The Good Integrated TV and Google TV software enables potential access to virtually all video sources media through one interface and search bar; full Chrome browser supports Flash and HTML5 video; includes RF QWERTY remote; built-in Wi-Fi; user interface overlays over TV content from cable/satellite box; can control TV, AV receiver, and cable/satellite box with external IR emitters; Android Market coming in 2011; relatively accurate color performance; sleek design; plenty of power-saving options.
The Bad Poor screen uniformity apparent with many Google TV sources; produces light black levels; some flashing in shadows at times; frustrating touch pad and overlarge keyboard on remote; sparse analog connectivity; major content providers like Hulu, CBS, and ABC are currently blocking Google TV; interface geared toward power users; Google's "universal" search doesn't search Netflix; antiquated Netflix interface; limited app selection at launch; lag and some bugs with current software.
The Bottom Line Easily the most capable Internet-connected TV ever made, Sony's NSX-GT1 series calls for a tech-savvy buyer who can live with Google TV's growing pains, a touchy remote, and so-so picture quality.
Sony Bravia NSX-GT1 series (Google TV)
Aside from actually hooking a PC to your TV, Sony's Internet TV with Google TV, aka the NSX-GT1 series, is the closest you'll likely come today to converging the two devices. That's both an advantage and a disadvantage compared with more conventional Internet-connected TVs, which typically rely on a "walled garden" of apps and streaming services to channel that fire hose of Internet content into discrete, useable streams. On the upside, the Sony's built-in Chrome browser--which behaves basically like the one on your computer, aside from an inability to get video from Hulu and many other sites--opens up the hose very effectively, offering significantly more content than those TVs. On the downside, Google TV threatens to soak users in too many choices, and suffers from many of the same bugs and issues that can make PCs frustrating.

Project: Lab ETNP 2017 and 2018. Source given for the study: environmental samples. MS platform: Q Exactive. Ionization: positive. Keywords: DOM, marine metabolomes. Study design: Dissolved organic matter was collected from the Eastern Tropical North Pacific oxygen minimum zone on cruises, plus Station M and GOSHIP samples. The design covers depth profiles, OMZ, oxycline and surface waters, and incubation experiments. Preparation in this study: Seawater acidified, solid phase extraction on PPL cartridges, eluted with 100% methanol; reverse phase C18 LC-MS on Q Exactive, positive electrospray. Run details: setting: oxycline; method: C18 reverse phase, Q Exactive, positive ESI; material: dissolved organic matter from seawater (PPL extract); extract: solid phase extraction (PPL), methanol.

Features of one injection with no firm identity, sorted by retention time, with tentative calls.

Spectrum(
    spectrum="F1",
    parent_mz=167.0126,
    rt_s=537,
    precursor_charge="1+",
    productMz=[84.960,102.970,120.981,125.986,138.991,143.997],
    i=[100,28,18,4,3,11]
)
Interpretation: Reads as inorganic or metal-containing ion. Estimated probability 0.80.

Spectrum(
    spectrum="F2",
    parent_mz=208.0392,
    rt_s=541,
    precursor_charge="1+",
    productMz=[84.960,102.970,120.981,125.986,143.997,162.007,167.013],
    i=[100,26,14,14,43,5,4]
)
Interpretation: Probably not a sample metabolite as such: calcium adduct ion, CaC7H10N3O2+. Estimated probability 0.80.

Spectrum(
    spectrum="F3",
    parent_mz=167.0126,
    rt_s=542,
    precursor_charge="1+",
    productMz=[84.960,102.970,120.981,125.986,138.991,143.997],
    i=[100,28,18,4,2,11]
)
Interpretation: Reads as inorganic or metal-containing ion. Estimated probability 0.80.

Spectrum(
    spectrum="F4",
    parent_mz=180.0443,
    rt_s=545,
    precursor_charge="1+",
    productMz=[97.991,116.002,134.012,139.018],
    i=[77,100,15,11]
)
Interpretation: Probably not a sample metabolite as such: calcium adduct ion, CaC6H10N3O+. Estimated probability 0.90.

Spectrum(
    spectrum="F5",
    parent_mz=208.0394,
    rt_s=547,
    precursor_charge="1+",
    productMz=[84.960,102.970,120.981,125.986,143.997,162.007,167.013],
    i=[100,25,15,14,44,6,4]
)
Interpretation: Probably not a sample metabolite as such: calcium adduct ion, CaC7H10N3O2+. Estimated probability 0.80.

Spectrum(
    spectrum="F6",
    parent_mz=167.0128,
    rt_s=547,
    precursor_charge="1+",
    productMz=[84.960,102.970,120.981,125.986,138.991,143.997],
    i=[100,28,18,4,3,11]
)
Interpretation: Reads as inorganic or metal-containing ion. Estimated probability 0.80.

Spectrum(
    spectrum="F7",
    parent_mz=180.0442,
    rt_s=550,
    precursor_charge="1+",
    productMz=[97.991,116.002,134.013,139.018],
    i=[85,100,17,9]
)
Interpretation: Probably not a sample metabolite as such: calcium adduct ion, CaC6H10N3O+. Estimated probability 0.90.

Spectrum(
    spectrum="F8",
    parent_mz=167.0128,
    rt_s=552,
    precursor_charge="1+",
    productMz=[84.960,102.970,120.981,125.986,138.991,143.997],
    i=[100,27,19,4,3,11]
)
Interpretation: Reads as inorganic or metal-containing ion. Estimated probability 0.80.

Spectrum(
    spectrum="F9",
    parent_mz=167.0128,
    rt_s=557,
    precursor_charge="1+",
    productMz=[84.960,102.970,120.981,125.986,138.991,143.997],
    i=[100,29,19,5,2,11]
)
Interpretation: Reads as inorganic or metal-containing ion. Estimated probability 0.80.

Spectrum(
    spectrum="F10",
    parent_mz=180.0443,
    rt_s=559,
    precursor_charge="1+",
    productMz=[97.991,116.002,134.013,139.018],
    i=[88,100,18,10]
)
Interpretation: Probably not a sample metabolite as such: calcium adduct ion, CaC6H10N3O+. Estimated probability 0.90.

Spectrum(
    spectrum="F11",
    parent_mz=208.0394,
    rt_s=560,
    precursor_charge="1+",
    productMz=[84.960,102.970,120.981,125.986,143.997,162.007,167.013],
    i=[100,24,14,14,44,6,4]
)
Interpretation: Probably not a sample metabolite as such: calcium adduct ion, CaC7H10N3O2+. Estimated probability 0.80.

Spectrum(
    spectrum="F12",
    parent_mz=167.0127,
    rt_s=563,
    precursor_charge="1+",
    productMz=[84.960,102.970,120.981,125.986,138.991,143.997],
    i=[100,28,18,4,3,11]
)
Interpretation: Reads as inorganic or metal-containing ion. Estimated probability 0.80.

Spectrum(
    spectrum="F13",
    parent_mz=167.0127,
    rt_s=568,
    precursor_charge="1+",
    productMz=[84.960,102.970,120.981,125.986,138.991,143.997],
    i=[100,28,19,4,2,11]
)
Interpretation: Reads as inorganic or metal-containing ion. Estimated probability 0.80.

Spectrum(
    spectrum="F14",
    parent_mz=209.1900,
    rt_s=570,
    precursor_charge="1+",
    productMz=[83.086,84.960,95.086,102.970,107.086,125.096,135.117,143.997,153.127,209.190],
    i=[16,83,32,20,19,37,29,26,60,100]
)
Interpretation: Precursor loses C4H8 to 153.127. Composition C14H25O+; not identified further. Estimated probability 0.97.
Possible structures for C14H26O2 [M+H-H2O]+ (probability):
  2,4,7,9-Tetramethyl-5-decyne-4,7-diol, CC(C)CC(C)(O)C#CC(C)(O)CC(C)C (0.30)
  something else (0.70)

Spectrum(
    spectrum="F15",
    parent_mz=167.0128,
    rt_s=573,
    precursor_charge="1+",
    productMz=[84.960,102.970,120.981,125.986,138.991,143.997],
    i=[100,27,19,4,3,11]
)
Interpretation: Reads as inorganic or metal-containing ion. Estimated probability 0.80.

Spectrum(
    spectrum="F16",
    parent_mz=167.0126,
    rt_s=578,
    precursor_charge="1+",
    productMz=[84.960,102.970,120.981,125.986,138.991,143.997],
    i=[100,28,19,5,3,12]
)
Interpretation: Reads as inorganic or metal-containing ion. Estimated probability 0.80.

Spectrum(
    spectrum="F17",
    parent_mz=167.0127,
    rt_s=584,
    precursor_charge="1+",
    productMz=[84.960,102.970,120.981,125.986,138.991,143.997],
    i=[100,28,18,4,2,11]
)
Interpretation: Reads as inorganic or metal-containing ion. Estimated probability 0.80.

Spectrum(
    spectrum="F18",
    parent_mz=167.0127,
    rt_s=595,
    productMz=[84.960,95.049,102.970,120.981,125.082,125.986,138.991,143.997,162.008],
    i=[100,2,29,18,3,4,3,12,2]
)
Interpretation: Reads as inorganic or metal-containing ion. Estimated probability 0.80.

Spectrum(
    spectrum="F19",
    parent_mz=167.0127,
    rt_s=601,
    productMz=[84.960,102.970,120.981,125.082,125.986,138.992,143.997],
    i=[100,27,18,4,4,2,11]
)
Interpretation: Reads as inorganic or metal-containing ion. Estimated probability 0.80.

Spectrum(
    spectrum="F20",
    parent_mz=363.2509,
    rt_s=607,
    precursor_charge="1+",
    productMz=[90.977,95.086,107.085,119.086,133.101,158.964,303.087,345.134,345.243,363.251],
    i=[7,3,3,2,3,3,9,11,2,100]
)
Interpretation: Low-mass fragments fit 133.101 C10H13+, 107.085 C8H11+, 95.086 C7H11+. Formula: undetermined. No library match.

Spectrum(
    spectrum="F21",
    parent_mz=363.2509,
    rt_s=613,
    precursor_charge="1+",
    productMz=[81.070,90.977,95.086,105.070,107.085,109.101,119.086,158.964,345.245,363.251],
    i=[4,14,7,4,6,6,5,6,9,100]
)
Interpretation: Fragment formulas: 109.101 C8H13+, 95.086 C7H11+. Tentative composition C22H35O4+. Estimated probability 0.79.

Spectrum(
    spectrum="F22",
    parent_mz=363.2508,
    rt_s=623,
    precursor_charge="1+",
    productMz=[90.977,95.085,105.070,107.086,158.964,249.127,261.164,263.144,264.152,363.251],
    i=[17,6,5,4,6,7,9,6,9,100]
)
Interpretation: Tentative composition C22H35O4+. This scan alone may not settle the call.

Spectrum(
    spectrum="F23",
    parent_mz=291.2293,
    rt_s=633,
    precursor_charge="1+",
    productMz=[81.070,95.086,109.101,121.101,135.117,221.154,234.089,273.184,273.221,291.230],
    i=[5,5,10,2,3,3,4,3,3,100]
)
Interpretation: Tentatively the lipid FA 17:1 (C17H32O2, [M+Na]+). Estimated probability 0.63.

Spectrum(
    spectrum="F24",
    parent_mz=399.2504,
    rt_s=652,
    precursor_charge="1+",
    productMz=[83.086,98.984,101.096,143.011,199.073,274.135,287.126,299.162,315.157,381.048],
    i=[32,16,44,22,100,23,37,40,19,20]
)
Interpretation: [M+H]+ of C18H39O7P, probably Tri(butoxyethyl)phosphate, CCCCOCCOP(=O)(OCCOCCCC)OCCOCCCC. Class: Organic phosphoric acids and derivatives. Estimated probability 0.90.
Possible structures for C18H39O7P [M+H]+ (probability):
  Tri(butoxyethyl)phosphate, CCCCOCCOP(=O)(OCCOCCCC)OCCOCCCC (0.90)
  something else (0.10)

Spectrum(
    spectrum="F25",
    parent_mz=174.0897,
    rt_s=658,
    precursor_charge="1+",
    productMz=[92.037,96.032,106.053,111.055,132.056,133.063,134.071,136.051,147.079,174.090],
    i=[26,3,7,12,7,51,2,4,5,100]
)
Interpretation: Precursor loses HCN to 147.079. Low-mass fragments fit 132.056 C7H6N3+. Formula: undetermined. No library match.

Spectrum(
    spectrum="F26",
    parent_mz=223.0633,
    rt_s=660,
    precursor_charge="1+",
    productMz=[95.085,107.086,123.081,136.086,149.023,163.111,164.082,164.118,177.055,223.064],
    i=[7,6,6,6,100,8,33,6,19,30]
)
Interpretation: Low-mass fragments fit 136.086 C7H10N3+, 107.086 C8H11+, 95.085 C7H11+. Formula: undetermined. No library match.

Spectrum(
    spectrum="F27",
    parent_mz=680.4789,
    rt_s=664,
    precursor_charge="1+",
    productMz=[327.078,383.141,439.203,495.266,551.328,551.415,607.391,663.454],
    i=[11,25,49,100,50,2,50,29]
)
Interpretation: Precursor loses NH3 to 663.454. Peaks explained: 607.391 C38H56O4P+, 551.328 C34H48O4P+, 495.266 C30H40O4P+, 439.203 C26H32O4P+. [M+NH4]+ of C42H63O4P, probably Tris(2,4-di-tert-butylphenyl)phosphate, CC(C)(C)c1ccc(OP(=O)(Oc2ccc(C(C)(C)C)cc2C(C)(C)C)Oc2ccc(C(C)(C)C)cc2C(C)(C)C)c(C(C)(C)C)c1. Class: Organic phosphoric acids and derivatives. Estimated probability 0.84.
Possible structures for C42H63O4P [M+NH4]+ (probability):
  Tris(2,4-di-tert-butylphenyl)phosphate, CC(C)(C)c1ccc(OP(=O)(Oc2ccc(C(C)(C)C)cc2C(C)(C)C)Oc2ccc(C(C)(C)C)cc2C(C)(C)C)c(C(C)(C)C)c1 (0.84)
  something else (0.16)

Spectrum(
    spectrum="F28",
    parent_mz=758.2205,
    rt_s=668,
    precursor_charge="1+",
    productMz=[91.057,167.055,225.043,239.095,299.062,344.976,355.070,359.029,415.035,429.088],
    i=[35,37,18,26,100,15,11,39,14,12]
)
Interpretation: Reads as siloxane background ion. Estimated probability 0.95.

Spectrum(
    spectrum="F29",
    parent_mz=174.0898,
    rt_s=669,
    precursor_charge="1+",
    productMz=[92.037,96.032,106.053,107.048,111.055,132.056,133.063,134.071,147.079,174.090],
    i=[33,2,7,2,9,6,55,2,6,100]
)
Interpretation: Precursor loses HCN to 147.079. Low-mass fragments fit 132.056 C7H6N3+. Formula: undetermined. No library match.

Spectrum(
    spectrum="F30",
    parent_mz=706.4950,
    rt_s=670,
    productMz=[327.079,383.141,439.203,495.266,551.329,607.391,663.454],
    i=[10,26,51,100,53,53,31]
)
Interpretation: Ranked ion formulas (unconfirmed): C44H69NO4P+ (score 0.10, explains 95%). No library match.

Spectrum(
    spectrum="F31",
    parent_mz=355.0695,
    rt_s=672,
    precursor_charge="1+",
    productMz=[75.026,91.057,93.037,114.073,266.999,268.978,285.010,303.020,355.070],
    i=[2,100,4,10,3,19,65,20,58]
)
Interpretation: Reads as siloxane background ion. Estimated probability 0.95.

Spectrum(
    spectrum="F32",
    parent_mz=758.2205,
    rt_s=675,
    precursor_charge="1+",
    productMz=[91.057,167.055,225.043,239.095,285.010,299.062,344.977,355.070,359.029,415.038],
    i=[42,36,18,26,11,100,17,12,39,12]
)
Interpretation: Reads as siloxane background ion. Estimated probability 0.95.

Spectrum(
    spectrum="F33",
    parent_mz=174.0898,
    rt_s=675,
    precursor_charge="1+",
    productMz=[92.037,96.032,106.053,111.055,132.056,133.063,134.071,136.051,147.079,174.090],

The main difference between this Sony and the two other Google TV products available now, namely the Logitech Revue set-top box and Sony's own NSZ-GT1 Blu-ray player, is integration. The Sony TV builds Google TV right in, delivering the whole caboodle for one price--just add the Internet (cable TV optional). On the hardware side, Sony's compact, thumb-centric remote isn't as easy to use as Logitech's, but the bigger problem to critical viewers will be the TV's mediocre picture quality. While Sony Internet TV is surprisingly affordable for all that it can do, and we're sure Google software will evolve significantly in the coming months, at this point we have a hard time recommending the NSX-GT1 series to anyone aside from early adopters who don't want a dumb monitor.
Series information: We performed a hands-on evaluation of the 46-inch Sony NSX-46GT1, but this review also applies to the other screen sizes in the series. All sizes have identical specs and according to the manufacturer should provide very similar picture quality. The exception is the 24-inch Sony NSX-24GT1, which employs standard LCD backlight technology as opposed to the edge-lit LED backlight used on the larger sizes. For that reason the picture-quality related notes do not apply to the 24-inch model.